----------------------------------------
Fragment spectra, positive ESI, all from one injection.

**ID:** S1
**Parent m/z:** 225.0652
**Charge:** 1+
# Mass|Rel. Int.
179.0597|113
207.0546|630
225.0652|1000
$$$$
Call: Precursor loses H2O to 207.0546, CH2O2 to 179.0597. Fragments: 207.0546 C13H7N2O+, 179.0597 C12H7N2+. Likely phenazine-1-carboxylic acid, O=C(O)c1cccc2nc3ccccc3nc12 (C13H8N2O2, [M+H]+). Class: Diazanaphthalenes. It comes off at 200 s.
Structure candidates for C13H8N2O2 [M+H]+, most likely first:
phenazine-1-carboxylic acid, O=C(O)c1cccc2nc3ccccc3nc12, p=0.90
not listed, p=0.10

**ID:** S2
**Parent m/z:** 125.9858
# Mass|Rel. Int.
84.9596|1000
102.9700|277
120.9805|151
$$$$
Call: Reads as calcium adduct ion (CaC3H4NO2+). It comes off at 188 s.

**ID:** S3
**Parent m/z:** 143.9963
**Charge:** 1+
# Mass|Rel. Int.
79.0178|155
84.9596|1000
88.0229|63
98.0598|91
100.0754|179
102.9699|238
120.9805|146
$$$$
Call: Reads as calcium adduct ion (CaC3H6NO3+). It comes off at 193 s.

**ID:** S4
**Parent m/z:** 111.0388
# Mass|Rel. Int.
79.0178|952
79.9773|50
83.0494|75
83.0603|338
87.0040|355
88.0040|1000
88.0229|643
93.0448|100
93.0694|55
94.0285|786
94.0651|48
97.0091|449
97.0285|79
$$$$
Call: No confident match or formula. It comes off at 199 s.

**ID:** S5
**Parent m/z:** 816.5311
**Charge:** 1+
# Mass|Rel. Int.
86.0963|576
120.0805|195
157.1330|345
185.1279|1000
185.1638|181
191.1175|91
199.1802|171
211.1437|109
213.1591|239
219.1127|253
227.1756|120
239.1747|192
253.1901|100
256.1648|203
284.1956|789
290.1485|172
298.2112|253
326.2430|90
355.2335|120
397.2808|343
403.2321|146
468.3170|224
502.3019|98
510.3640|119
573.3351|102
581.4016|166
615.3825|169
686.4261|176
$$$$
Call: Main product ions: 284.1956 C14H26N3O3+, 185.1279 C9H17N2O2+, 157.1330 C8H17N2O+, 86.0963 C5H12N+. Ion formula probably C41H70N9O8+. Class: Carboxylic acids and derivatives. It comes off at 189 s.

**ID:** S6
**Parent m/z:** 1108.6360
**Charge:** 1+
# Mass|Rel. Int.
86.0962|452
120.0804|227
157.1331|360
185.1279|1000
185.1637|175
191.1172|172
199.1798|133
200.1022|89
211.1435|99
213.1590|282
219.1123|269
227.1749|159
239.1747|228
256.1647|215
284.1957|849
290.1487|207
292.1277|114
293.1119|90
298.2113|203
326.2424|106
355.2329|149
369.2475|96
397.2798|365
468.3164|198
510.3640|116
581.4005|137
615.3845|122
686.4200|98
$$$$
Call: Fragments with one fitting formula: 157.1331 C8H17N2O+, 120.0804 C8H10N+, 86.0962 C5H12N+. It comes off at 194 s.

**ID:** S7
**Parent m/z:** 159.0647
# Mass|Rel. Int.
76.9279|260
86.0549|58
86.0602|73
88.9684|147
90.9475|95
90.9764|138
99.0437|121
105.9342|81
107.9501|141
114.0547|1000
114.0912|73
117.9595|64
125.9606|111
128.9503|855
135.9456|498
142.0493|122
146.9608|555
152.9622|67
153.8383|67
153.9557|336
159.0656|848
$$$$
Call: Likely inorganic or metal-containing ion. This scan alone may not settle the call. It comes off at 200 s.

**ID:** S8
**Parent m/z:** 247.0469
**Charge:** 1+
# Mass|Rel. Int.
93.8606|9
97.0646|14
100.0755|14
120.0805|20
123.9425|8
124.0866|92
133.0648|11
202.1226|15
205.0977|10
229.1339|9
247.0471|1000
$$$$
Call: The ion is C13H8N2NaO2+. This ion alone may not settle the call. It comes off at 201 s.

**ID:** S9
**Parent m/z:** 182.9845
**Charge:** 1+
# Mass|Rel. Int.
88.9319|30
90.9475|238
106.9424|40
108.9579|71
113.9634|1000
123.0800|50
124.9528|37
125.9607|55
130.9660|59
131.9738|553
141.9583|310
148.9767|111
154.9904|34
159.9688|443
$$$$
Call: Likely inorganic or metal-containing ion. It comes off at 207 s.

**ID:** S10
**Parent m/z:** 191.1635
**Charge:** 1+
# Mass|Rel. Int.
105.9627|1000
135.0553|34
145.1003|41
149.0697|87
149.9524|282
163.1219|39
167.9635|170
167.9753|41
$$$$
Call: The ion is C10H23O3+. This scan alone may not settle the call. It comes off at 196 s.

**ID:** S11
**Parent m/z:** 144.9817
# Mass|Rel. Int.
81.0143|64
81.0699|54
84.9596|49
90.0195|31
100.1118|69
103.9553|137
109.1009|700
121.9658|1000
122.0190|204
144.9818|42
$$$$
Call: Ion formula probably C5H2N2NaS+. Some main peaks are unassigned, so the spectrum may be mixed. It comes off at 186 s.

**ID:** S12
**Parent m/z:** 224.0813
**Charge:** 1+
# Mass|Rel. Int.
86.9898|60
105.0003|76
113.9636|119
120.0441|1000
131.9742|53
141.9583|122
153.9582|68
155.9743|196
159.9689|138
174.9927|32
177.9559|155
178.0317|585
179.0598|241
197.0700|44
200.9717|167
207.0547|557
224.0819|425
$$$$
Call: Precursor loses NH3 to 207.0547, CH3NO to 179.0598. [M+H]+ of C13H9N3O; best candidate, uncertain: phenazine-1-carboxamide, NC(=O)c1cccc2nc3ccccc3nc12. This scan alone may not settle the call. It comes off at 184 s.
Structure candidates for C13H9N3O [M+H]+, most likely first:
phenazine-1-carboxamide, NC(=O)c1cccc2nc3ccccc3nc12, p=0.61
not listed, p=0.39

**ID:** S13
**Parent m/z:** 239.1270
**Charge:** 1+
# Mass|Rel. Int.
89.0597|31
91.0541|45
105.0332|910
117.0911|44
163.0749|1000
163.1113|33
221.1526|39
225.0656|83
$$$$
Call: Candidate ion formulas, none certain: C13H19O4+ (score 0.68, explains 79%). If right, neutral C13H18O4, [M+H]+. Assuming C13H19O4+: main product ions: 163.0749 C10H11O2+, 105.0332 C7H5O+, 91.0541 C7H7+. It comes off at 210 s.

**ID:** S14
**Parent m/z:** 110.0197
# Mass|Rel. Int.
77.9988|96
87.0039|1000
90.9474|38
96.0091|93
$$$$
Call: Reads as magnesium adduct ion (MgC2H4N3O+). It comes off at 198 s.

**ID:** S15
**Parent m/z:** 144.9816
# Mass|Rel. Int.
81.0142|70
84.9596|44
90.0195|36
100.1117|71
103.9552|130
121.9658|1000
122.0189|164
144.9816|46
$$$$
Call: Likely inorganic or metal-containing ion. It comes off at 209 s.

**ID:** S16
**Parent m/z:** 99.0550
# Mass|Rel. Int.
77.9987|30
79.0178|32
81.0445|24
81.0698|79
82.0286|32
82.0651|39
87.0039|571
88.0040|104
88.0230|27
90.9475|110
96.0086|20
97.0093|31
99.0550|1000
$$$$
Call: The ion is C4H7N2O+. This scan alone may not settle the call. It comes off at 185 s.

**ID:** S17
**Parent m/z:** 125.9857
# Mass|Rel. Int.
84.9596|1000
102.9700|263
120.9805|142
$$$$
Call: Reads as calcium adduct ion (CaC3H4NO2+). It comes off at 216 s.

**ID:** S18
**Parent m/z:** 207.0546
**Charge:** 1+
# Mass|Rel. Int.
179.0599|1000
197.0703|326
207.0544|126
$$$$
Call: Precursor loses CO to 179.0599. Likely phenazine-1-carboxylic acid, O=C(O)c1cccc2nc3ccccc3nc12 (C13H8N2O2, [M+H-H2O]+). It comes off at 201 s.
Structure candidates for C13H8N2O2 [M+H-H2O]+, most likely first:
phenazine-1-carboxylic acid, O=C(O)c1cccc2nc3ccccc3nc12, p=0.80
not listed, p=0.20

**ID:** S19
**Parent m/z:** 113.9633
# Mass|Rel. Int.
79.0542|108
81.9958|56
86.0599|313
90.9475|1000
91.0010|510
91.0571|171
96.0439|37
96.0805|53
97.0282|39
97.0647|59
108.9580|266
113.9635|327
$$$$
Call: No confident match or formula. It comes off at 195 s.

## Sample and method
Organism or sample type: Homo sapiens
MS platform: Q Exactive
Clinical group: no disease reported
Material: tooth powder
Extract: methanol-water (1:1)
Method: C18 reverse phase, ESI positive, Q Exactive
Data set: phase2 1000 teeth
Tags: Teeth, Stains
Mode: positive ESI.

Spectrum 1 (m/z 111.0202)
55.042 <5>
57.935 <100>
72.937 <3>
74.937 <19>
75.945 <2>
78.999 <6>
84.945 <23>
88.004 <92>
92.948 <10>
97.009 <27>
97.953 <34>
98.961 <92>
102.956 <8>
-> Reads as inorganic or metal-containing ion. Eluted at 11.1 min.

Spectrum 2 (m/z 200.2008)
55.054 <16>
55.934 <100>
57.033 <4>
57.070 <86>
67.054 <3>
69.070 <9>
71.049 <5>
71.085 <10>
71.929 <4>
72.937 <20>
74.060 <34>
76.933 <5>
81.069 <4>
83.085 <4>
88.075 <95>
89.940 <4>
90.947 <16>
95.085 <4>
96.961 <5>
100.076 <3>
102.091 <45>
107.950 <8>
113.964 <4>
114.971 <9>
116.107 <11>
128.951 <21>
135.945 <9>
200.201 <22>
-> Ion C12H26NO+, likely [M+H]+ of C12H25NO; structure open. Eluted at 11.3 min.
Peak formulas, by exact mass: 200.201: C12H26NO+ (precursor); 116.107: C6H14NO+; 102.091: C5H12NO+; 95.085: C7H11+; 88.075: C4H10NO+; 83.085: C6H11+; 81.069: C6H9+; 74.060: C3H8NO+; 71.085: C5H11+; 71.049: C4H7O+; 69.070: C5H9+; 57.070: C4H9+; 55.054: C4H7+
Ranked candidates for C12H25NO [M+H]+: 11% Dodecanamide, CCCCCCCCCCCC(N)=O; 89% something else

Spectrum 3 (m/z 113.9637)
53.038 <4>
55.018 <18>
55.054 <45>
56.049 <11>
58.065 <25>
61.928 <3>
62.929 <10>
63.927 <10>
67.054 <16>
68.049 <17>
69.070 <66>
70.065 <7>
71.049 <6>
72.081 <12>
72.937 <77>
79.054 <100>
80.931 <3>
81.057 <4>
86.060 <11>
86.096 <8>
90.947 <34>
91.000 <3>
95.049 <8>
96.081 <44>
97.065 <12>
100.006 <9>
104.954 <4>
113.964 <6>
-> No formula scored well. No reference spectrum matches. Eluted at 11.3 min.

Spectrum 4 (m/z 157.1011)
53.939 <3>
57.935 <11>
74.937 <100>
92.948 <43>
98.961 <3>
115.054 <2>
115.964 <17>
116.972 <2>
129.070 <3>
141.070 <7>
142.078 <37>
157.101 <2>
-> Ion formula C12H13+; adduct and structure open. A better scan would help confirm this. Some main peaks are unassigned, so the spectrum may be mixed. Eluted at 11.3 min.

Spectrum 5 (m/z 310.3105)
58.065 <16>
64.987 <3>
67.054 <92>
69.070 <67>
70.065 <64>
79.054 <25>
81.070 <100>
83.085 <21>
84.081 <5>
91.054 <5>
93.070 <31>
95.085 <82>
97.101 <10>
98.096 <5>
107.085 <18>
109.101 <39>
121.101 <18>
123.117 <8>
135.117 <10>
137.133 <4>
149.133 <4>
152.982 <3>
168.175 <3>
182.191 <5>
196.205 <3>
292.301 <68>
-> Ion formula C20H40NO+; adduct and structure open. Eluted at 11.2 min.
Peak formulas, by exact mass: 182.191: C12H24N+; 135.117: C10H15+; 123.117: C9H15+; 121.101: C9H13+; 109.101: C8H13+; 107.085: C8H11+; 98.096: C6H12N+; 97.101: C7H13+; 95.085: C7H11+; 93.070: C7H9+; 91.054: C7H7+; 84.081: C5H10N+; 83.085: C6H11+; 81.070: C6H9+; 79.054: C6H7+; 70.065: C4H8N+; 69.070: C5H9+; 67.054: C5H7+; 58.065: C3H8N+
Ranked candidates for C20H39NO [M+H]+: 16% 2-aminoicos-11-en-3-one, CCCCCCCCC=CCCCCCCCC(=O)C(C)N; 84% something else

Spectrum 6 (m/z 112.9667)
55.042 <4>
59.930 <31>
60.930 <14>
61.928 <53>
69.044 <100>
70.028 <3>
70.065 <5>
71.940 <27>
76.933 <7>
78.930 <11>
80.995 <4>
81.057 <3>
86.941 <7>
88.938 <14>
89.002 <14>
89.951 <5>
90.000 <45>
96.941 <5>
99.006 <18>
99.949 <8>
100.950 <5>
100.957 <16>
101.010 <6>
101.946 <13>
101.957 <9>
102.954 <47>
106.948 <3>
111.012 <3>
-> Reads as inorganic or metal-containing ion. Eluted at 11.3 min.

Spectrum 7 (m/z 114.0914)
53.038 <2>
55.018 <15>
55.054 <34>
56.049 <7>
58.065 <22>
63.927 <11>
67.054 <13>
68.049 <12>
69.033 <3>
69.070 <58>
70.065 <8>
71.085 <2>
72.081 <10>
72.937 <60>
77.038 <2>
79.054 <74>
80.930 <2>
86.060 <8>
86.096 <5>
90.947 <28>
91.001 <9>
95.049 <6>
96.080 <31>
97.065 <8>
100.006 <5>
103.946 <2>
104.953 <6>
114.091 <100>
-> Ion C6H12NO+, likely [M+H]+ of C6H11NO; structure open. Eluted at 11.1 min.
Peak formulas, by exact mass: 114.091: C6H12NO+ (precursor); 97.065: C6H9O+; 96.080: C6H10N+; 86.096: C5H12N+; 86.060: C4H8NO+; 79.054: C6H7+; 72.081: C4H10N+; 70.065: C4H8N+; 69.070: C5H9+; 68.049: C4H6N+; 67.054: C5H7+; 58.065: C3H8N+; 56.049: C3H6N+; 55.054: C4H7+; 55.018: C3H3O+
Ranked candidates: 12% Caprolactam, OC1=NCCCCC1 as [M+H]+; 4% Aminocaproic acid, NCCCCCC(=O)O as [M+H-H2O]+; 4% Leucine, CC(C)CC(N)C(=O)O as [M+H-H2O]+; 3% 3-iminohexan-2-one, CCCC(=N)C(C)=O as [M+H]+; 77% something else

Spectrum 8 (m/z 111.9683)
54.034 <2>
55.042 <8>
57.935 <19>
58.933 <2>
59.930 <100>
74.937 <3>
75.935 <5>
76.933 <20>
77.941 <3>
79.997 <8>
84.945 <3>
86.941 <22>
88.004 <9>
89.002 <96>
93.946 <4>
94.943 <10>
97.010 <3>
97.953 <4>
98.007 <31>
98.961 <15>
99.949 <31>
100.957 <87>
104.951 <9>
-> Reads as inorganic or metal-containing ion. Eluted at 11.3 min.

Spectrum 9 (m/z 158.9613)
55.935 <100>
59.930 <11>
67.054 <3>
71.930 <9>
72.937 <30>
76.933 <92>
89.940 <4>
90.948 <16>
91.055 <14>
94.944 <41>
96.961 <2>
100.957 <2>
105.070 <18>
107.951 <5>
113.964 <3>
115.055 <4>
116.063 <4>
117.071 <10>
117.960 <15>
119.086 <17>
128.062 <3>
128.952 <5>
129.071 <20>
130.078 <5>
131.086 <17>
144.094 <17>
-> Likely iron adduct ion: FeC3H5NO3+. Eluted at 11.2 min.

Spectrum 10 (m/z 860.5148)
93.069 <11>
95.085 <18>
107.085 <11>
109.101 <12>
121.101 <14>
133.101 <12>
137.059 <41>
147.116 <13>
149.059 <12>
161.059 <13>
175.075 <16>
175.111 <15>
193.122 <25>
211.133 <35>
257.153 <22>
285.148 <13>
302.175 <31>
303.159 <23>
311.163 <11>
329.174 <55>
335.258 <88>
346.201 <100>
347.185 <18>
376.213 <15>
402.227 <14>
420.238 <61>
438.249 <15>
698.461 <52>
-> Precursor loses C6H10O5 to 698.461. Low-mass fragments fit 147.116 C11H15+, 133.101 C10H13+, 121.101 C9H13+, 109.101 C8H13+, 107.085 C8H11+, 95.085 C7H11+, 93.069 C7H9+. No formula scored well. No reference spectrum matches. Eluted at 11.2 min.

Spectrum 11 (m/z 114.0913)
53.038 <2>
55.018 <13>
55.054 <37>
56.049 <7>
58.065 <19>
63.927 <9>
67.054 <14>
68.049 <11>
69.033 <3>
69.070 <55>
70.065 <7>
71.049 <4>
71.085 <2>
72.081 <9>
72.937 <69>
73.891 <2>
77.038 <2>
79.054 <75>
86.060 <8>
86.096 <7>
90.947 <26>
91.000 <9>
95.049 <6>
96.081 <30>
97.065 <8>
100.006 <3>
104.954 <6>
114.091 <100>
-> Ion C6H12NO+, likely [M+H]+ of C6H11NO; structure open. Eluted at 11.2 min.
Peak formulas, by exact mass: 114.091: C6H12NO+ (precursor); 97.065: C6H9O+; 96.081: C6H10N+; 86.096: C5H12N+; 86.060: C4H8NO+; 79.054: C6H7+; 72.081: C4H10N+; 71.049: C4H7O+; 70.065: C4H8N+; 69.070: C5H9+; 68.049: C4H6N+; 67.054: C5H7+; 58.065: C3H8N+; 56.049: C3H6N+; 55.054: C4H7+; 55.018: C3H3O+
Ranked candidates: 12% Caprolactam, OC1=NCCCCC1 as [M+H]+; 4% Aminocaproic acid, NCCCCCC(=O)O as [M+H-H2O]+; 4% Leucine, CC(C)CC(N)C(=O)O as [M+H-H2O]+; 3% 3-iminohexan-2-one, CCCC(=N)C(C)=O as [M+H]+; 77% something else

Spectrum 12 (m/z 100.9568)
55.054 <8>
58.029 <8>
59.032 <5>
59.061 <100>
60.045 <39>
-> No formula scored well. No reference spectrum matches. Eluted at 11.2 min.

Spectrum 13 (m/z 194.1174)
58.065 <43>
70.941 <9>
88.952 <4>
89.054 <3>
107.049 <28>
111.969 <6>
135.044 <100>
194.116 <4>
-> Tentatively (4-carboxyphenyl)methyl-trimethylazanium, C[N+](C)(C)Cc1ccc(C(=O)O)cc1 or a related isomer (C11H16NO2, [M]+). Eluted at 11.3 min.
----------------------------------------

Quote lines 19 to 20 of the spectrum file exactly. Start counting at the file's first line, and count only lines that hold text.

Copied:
120.9805|151
$$$$